Skip to 0 minutes and 15 seconds Well, art history of course artists have been at the service of various masters. Artists have been responsible for creating history as it’s been seen as the leaders that they served. So, first of all you know, history, on the one hand, history painting was the view of the world by the winners of whatever battle, whatever cultural development was taking place on the one hand. On the other hand, artists have used representational methods to try to give some insight into an individual. And have been like Rembrandt, for example, quite successful, very successful in that respect. But I think that artists have always along with science since the 18th century have always taken this position apart from the world.
Skip to 1 minute and 12 seconds The artist was always seen as someone standing apart from the world looking at it through a window and then depicting what is seen within that frame. We have said no we will smash that window we will reach in, we will be part of this world that we’re looking at rather than standing apart. So, you know, Marshall McLuhan once made a very, very interesting observation and he said that if you take the basic rule of visualization of 19th century 18th - 19th century art perspective, that is everything recedes to a point in trying to depict space.
Skip to 1 minute and 51 seconds If you take that sort of pyramid, effectively, and put it up on its base, you actually have the political structure that that view of the world served. Which was top-down, the king at the top, knowledge at the top, you know, the serf at the bottom, the unknowing at the bottom. And power was directed downwards. So it made that interesting thing, the pictorial space depicted, certainly in European art in the 18th to 19th century, actually served, in a certain sense, the ideology, the power structure, that actually supported it. Because it would be the state largely that would buy these paintings, the history paintings and so forth.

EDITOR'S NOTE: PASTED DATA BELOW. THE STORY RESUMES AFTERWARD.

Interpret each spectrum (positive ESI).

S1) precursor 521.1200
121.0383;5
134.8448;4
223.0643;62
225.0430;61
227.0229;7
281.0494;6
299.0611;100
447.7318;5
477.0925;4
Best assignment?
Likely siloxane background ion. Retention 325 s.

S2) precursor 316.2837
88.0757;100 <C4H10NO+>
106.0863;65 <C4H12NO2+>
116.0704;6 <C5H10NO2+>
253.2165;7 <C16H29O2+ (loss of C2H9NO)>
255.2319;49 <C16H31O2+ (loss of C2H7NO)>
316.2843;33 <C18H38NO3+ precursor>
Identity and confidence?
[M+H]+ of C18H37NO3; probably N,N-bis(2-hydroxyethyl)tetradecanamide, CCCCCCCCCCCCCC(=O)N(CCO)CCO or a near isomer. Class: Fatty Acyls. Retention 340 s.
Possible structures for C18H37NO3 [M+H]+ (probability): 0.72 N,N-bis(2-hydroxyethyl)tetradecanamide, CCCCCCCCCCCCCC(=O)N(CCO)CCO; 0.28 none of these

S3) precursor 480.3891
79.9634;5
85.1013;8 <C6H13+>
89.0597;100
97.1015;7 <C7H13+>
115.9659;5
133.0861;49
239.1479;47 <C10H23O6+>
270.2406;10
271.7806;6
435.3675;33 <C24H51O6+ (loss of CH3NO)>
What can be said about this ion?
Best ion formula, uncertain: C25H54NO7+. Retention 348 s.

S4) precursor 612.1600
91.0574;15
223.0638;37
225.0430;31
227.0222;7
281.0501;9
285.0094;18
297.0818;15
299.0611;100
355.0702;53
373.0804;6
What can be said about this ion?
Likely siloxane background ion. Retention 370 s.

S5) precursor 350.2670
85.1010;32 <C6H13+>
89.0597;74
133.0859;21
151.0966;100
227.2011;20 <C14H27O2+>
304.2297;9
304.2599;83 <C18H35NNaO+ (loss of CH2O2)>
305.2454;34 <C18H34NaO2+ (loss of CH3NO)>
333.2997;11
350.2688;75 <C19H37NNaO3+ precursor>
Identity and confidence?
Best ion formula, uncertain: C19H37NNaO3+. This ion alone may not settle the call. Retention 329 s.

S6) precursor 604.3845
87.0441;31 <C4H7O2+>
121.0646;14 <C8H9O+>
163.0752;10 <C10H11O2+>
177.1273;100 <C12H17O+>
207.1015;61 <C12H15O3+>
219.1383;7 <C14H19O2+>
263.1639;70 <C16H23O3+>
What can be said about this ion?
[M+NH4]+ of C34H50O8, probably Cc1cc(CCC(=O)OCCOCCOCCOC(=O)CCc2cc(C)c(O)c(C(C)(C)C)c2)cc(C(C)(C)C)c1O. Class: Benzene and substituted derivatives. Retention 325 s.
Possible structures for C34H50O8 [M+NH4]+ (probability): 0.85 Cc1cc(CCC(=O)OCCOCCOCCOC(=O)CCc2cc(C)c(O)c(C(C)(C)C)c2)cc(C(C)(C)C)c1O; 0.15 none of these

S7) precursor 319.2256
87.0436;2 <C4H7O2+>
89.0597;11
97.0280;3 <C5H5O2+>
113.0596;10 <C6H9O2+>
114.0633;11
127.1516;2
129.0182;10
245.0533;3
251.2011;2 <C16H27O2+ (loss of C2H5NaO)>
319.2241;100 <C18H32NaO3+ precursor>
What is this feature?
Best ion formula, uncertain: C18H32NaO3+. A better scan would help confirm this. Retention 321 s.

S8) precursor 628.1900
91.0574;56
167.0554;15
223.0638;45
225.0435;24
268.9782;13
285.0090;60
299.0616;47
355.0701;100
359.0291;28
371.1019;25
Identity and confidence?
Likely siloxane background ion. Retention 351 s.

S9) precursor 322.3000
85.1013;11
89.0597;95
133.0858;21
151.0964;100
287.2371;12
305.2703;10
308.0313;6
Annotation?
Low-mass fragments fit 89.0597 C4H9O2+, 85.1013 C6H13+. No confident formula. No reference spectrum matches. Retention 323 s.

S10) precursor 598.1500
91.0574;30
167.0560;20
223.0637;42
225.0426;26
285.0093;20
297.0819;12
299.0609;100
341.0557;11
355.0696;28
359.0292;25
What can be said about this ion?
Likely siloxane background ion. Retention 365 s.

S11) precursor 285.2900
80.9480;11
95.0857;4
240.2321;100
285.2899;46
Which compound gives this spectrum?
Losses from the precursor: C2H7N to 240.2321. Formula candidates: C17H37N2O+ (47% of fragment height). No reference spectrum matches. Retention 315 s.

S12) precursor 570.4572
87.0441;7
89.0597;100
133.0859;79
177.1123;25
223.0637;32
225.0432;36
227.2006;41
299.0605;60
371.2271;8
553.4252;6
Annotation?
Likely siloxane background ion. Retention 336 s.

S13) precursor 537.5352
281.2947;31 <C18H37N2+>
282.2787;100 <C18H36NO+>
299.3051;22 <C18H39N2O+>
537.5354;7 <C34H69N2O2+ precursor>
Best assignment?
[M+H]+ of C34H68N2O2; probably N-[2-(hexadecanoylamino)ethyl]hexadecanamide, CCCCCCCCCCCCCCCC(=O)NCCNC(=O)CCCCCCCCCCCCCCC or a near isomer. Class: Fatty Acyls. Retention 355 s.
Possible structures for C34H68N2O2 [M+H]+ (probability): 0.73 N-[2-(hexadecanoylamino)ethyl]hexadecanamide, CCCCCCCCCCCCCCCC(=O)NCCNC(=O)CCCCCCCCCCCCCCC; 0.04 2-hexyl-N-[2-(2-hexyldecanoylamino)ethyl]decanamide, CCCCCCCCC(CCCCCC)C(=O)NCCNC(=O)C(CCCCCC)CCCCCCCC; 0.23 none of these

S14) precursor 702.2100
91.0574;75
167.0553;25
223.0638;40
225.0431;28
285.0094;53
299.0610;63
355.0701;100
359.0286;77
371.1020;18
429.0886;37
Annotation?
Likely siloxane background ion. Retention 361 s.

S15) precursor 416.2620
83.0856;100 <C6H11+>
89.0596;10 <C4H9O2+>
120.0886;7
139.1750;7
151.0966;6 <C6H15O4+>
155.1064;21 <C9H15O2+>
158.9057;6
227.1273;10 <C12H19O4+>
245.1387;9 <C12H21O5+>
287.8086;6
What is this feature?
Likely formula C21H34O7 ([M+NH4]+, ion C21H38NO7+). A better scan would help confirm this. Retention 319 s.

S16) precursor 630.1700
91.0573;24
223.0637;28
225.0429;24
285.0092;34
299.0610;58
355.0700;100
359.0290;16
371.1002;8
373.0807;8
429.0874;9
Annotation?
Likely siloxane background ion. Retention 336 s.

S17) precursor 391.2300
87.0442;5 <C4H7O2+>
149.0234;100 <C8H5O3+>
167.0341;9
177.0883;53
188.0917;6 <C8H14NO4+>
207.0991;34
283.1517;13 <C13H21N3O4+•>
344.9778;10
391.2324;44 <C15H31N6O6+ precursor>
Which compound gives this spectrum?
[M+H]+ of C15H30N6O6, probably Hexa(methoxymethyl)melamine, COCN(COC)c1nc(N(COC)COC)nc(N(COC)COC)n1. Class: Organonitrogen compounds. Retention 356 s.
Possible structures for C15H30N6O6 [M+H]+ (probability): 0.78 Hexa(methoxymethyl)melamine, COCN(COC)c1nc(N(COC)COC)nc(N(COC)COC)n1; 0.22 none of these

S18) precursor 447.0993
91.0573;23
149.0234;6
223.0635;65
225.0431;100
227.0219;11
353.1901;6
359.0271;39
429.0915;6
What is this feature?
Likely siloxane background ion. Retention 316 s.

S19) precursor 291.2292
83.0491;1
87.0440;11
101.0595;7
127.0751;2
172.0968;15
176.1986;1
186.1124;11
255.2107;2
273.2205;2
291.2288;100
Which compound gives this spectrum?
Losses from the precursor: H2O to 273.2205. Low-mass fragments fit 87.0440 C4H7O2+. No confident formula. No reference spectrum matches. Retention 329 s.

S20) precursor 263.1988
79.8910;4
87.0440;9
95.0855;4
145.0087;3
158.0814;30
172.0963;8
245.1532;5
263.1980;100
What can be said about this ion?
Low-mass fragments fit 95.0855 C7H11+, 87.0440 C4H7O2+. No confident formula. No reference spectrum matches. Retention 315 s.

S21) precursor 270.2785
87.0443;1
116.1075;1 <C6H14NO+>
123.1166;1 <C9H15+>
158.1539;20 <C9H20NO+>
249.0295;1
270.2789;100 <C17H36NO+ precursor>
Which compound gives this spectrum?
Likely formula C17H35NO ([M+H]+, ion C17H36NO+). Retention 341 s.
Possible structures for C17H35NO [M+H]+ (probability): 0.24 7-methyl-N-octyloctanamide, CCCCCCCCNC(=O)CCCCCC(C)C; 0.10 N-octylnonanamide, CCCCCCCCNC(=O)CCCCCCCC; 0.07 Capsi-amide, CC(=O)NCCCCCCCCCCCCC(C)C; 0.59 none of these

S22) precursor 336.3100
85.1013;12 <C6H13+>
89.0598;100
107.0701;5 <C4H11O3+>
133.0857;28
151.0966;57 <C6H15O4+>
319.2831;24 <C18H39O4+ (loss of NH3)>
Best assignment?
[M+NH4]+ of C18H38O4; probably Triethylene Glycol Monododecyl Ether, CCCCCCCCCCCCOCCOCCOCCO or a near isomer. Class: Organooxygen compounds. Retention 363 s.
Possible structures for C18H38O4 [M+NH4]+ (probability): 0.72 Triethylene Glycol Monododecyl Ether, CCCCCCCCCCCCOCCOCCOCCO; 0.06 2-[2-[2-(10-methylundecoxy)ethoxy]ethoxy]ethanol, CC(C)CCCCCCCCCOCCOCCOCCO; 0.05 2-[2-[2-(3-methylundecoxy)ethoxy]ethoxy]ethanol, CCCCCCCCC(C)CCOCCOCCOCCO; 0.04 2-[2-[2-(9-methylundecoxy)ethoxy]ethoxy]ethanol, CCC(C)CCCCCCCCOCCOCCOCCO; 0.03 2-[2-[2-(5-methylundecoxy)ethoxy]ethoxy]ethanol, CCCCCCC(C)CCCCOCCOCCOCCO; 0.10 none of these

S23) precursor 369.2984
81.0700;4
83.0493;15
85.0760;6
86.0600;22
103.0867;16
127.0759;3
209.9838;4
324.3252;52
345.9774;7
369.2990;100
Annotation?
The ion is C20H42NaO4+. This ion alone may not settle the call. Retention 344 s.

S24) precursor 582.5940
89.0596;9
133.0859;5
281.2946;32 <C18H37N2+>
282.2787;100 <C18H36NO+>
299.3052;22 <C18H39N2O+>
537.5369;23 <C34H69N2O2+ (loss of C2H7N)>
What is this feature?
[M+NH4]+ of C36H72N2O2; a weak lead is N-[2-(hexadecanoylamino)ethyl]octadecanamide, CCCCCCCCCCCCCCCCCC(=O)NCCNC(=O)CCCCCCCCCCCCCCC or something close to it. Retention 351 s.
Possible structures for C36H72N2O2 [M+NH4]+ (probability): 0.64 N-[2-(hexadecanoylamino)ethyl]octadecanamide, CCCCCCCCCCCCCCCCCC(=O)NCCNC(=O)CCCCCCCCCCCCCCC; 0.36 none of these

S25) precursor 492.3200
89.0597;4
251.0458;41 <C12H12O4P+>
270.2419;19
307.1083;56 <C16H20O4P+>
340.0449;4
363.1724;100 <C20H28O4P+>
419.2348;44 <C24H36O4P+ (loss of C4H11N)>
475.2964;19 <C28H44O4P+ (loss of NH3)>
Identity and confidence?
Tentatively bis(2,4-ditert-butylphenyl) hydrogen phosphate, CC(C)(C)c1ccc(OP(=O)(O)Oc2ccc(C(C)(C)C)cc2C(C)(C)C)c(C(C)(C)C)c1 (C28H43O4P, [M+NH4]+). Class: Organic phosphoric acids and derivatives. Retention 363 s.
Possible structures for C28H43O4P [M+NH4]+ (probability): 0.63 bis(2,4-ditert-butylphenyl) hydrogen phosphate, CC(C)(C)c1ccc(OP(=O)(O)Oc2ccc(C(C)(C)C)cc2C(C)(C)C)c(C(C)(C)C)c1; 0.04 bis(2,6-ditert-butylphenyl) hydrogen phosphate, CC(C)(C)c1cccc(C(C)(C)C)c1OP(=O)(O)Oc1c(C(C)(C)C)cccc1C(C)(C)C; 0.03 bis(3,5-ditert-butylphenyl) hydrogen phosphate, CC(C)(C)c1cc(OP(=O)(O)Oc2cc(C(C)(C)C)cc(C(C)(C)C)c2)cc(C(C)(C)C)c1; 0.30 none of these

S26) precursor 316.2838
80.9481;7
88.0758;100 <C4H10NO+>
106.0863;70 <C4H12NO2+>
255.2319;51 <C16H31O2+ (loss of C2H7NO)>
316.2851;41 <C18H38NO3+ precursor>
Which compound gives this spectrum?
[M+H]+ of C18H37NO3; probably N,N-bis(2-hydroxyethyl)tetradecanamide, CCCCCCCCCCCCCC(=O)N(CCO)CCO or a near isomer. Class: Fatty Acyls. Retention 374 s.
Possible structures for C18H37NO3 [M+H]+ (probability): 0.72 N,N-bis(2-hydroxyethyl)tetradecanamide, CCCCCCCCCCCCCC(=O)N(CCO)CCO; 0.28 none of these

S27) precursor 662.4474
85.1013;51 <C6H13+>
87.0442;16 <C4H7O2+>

Skip to 2 minutes and 36 seconds So, you know, we have to be – I think we have to be diligent in the way that we approach art of different periods in trying to really understand what was at stake and why importance should be accorded to these apparently massive changes in style or in attitude that we find in art. Can I give you one more example? Perhaps one of the more notable artists of the post-war years of 1960s was Jackson Pollock, an American artist. Why was he important? Why was he perhaps one of the most important artists of that whole era? It’s because he brought the painting, first of all, from the vertical to the horizontal.
Skip to 3 minutes and 26 seconds He worked on the horizontal and his subject matter was his own behavior. His own interaction with that surface, creating rhythms on just as McLuhan made the point of perspective being brought up here and mirroring the power, so Pollock was talking about a new development in the world. Partly the result of space – space sciences on where the birds’ eye view of the world is important, the horizontal view is important. rather than the vertical. And I think there are lots of things to be drawn from that. We can associate the vertical very often with power, with aggression very often. Monuments are very, very vertical and so on.
Skip to 4 minutes and 14 seconds And we can talk about the – the horizontal as the much more interactive arena. And so, you see, every painting of course carries its own image and its own depiction, but also carries a larger metaphor of the shift in perception in the world.
Paradigms of art
The artist was always seen as someone standing apart from the world looking at it through a window and then depicting what is seen within that frame. We have said no. We will smash that window, we will reach in, we will be part of this world that we’re looking at rather than standing apart. Every painting of course carries its own image and its own depiction, but also carries a larger metaphor of the shift in perception in the world.